This month’s book was too LGBT for TV…
October 3rd sees the release of Due Date, but as with many BAMs, the story was originally meant for TV…
In the summer of 2007 or thereabouts, I was told that one of the UK broadcasters (I’m going to say ITV, but I might be wrong) we’re looking for stand-alone hours of drama. The budgets weren’t going to be high, but this is Britain we’re talking about; we make hours of television for less than the average American multi-cam sitcom… Scratch that, we make television for the budget of a mid-range American webseries.
Getting off topic. Point is, there would be maybe $150,000 or thereabouts to play with, so it had to be small, self-contained to a degree, minimal cast and so on.
So, I pitched Due Date, the plot of which is surmised as such for the book-version:
This week is going to turn Nina’s life upside-down.
Returning home from work, she discovers her door ajar, signs of a struggle, and her pregnant wife, is missing.
The kidnappers call. Issue a ransom, and she gives in to their demands, follows their instructions to the letter. But it becomes increasingly clear that this kidnapping isn’t about the money, isn’t about her or her partner.
It’s about the impending due date.
This seemed to garner attention, to the point that I had meetings and everything, wrote up an outline, then a treatment, then a full blown script. At which point, the questions started coming. Not about the plot, but about the subject matter. Specifically;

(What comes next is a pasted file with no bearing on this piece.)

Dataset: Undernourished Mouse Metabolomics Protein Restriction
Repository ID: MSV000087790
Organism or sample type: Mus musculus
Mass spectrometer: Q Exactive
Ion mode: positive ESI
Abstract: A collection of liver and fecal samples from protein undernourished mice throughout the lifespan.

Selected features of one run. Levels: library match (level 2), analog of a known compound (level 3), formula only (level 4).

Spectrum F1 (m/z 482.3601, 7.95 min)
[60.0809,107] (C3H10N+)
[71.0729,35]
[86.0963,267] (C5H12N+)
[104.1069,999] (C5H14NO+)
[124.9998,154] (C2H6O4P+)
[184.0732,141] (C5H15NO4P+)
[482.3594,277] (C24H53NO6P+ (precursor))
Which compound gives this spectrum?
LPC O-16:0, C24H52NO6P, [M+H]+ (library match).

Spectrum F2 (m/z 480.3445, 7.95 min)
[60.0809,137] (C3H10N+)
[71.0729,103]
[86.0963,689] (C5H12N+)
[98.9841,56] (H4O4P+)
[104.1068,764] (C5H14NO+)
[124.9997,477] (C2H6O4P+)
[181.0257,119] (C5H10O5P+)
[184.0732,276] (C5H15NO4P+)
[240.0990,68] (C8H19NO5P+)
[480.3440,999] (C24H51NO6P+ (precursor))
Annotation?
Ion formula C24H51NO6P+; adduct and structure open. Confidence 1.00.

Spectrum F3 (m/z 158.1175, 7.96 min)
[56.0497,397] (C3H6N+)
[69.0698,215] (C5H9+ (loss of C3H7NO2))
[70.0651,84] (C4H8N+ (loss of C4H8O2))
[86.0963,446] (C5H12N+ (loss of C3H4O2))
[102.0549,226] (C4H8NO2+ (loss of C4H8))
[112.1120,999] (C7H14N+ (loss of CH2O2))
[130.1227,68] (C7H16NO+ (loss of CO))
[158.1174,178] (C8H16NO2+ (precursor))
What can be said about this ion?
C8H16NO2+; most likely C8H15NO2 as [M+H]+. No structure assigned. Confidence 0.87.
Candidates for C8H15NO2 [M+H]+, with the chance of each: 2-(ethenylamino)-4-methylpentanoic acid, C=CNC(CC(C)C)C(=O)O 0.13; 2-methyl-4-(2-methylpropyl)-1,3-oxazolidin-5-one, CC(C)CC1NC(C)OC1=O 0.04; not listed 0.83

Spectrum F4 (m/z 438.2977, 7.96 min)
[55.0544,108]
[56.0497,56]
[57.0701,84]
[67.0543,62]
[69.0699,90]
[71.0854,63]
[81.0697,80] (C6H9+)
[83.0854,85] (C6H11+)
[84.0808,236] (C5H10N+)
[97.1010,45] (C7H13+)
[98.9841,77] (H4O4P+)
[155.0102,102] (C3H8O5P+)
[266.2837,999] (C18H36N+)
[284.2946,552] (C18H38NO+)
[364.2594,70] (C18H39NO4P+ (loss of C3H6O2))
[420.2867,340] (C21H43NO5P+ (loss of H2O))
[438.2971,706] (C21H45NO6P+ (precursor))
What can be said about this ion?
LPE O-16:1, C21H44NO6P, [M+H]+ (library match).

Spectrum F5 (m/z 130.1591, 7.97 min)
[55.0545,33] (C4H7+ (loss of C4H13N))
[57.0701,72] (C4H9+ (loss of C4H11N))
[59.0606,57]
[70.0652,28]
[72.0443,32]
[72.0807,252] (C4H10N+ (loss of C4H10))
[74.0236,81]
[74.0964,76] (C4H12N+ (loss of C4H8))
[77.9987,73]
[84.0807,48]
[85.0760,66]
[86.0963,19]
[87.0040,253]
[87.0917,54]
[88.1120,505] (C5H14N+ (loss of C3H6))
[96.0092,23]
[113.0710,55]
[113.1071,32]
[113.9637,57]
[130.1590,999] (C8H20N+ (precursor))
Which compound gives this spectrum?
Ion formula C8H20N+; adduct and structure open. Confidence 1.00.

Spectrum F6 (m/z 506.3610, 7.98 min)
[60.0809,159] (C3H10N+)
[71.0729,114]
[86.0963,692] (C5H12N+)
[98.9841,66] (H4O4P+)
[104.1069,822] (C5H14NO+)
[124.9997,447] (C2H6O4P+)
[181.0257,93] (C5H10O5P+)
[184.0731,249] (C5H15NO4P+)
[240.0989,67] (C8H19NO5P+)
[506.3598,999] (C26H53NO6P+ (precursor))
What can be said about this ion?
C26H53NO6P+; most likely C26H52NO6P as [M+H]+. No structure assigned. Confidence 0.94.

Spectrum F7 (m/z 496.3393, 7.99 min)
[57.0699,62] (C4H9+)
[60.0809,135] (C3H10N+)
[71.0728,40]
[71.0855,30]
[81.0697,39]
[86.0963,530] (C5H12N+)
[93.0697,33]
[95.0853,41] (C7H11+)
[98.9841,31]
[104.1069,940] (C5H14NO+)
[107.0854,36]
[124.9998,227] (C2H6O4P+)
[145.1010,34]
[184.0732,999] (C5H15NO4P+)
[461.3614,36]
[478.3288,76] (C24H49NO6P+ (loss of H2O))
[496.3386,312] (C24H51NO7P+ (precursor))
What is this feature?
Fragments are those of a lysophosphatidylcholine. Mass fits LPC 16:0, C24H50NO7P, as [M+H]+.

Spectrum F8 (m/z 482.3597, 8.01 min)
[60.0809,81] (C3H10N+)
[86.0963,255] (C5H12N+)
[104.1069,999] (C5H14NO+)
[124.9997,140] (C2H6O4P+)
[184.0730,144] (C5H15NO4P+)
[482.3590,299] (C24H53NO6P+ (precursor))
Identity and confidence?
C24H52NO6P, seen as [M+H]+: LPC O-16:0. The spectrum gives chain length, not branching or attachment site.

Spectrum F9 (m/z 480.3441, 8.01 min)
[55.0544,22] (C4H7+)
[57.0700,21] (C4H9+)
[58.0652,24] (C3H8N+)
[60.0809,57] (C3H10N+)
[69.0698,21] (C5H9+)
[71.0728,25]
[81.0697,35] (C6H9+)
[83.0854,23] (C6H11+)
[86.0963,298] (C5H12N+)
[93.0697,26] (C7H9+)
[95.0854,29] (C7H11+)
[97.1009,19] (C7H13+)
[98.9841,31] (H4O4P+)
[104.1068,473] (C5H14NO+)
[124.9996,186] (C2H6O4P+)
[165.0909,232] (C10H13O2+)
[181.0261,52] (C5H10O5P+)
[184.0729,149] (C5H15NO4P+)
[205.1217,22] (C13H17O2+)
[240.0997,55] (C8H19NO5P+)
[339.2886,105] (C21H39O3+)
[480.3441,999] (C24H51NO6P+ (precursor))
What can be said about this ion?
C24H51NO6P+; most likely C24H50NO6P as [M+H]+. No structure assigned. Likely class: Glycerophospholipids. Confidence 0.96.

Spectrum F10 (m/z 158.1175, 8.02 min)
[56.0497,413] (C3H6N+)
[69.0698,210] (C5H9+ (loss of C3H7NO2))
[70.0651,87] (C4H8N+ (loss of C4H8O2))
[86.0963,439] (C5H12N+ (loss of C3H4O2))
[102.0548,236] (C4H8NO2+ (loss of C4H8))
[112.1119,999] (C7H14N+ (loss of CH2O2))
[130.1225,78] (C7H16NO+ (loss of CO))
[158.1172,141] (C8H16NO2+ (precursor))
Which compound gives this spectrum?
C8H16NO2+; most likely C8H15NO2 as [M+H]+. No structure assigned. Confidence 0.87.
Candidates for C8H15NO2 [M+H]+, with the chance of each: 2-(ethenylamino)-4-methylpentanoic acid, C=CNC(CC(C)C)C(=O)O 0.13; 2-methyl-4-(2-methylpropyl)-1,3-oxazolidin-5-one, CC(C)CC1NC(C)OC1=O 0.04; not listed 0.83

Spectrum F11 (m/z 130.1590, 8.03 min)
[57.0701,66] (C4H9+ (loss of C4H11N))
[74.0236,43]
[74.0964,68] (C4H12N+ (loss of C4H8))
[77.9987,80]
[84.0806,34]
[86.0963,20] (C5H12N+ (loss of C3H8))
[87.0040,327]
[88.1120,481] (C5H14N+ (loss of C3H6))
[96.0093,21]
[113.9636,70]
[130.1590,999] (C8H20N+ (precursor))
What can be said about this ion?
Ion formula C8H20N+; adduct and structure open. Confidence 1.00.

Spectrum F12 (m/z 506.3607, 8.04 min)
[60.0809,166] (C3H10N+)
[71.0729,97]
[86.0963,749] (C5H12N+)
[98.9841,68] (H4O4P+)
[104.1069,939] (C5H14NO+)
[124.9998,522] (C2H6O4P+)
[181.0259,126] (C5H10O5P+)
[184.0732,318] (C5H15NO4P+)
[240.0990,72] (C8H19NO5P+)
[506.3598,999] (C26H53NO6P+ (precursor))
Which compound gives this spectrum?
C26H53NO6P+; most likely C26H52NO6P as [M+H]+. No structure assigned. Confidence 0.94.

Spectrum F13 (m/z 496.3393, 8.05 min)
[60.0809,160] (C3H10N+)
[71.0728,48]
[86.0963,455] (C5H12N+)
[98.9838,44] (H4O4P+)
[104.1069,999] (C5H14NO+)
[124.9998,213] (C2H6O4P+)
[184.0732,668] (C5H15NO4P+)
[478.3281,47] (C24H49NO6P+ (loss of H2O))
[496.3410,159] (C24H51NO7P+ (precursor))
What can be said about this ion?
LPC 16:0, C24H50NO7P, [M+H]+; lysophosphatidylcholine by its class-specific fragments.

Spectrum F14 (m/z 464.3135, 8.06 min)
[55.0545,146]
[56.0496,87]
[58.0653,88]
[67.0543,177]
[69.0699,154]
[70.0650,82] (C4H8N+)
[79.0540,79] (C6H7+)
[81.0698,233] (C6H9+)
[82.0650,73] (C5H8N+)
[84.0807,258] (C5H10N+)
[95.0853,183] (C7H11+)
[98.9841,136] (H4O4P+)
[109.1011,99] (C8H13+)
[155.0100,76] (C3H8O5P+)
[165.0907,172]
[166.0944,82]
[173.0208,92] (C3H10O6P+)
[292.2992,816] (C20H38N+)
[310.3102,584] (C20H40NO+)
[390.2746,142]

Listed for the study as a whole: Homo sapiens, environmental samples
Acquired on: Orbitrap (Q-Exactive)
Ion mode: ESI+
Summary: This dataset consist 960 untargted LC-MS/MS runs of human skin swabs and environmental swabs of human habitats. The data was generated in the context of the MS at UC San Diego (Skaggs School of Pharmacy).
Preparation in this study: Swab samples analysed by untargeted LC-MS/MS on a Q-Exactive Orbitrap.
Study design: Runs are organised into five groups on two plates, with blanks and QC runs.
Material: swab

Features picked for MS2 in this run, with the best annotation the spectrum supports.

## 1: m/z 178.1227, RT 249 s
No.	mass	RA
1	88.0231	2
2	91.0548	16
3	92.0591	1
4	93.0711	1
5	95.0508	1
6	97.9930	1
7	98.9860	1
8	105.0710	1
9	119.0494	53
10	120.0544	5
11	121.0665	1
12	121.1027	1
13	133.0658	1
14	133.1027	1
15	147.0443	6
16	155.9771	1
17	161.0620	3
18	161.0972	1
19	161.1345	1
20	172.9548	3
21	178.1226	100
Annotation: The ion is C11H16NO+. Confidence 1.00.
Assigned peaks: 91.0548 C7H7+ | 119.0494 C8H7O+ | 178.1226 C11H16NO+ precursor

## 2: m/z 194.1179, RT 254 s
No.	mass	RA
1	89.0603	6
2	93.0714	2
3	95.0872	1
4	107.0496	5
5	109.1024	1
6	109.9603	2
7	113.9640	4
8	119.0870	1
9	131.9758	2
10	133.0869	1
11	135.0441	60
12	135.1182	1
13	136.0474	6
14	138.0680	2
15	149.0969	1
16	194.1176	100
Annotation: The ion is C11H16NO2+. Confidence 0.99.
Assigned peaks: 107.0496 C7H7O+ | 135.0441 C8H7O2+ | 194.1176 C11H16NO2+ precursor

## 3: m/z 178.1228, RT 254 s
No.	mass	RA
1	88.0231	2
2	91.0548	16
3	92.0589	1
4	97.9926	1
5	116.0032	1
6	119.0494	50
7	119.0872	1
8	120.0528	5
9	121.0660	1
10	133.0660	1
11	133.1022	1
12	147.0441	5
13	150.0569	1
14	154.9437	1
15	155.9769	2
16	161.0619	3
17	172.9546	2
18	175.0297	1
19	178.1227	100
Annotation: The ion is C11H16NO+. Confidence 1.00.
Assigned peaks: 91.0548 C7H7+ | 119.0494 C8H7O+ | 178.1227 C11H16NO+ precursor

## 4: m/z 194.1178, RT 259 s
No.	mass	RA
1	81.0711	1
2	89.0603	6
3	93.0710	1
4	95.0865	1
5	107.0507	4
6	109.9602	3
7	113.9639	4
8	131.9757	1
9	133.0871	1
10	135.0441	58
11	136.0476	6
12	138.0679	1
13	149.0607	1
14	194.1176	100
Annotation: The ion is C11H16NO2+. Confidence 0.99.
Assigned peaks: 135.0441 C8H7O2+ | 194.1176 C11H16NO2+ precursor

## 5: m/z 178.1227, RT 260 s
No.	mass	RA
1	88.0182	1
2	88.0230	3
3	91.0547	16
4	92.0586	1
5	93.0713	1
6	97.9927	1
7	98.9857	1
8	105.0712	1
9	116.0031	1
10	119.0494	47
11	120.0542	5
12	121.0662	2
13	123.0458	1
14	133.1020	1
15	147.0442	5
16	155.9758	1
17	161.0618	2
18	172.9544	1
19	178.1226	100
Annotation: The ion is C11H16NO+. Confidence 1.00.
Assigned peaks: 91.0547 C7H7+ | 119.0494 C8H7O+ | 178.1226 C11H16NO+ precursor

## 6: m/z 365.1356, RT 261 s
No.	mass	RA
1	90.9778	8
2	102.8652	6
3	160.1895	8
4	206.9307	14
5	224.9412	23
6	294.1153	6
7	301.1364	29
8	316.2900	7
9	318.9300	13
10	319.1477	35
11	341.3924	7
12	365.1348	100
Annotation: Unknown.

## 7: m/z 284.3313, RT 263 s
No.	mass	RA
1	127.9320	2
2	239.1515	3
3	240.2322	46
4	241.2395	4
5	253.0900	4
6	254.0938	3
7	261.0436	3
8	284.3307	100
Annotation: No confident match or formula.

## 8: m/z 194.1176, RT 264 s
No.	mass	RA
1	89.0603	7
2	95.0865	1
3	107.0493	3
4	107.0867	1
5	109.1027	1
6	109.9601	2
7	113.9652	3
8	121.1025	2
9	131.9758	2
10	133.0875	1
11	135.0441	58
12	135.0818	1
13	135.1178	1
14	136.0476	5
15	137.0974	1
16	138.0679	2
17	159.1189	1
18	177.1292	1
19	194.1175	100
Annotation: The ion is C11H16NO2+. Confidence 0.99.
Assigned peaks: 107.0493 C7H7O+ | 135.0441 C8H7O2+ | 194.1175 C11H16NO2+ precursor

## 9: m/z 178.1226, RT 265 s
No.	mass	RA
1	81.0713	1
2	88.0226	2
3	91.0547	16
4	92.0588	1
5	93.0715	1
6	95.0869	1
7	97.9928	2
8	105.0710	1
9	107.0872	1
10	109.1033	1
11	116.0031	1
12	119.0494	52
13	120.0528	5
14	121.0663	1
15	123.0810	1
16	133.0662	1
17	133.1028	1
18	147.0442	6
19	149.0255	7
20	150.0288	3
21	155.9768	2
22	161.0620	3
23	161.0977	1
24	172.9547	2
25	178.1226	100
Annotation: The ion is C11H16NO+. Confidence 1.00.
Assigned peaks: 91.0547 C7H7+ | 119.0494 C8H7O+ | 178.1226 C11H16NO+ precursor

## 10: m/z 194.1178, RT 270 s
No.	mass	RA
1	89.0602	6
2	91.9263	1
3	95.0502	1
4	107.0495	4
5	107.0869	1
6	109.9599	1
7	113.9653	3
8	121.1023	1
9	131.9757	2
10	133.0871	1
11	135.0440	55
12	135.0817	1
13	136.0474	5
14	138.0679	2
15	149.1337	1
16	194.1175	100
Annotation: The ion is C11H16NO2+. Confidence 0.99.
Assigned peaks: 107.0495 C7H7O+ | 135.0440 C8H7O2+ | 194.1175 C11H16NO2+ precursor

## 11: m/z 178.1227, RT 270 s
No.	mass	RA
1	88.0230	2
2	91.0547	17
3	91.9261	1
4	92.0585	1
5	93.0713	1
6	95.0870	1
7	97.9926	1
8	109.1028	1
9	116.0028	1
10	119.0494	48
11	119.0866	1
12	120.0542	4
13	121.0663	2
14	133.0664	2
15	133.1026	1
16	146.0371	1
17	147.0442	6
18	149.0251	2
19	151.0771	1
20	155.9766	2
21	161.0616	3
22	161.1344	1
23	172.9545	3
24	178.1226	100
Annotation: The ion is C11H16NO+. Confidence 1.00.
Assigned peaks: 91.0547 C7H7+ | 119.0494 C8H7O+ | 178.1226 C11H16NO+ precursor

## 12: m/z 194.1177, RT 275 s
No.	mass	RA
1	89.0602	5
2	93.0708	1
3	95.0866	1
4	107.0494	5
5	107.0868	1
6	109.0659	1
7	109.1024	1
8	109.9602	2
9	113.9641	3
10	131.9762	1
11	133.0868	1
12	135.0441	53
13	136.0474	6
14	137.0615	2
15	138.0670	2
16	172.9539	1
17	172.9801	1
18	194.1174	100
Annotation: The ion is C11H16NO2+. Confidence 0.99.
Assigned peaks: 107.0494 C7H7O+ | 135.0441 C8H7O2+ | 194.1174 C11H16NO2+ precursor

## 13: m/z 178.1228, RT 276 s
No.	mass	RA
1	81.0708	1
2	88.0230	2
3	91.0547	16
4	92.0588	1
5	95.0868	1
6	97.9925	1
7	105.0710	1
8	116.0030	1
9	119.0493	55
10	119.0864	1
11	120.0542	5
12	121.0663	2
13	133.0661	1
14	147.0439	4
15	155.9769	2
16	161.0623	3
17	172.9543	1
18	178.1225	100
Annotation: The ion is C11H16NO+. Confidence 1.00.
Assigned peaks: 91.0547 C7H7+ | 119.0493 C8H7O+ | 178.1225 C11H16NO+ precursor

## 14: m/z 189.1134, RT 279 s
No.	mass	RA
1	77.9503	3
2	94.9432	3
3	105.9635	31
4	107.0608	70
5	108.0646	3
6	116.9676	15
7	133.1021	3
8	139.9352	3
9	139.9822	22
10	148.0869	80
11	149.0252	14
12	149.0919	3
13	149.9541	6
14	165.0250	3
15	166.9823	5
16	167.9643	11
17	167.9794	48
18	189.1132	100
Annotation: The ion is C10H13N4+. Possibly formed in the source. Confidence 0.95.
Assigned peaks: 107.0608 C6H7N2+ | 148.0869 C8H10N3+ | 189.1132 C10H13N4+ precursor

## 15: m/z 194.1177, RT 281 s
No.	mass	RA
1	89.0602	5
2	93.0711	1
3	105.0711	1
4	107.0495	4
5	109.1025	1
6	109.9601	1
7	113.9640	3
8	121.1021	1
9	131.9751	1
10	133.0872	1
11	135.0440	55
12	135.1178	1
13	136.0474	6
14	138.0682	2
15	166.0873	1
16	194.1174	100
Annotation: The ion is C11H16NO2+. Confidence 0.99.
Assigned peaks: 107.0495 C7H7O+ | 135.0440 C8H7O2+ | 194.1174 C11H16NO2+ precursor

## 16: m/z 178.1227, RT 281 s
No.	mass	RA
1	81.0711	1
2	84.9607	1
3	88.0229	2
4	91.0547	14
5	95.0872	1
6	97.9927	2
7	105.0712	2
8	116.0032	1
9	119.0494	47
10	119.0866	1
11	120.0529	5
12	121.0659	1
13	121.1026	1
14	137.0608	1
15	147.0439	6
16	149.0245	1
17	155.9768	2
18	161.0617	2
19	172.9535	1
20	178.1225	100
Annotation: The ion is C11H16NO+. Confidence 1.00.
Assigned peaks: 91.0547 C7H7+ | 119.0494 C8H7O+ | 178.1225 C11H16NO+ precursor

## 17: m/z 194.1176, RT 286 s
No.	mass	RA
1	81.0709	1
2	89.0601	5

“Do they *have* to be gay”?
“They don’t *have* to be,” I told them, “But why should they *have* to be straight?”
They did not have an answer to this, and asked a different, albeit almost identical question.
“What if… they were a straight couple?”
A sigh. Long and loud, accompanied by an eye-roll that was so theatrical it might as well have been audible, with a chorus line of eye-rollers bursting into the room behind me, rolling their eyes to the beat of my incredulous heart.
If I were a better person – or more accurately, one more interested in money than story – I’d have probably taken the note and changed it up to be a boring straight drama, about generic straight people having their dull little straight baby-in-wife’s-belly, cis-kidnapped.
But I’m not, obviously.
The point of the story, the characters, everything, was how a woman might react to the situation. There’s no burly man being manly, punching and fighting his way to a solution, with his testicles flailing in the wind, leaving a stench of testosterone in his wake. It’s a more interesting story, because it’s not just another Taken clone. How many of these kinds of thriller stories are about women – let alone homosexual women – doing what needs to be done for their family?
Anyway, the point is that once again I did not get a screen credit because of my own self-sabotage.
But on the other hand you get to read a (hopefully) pretty good book out of it. So in the end, you’re the winner.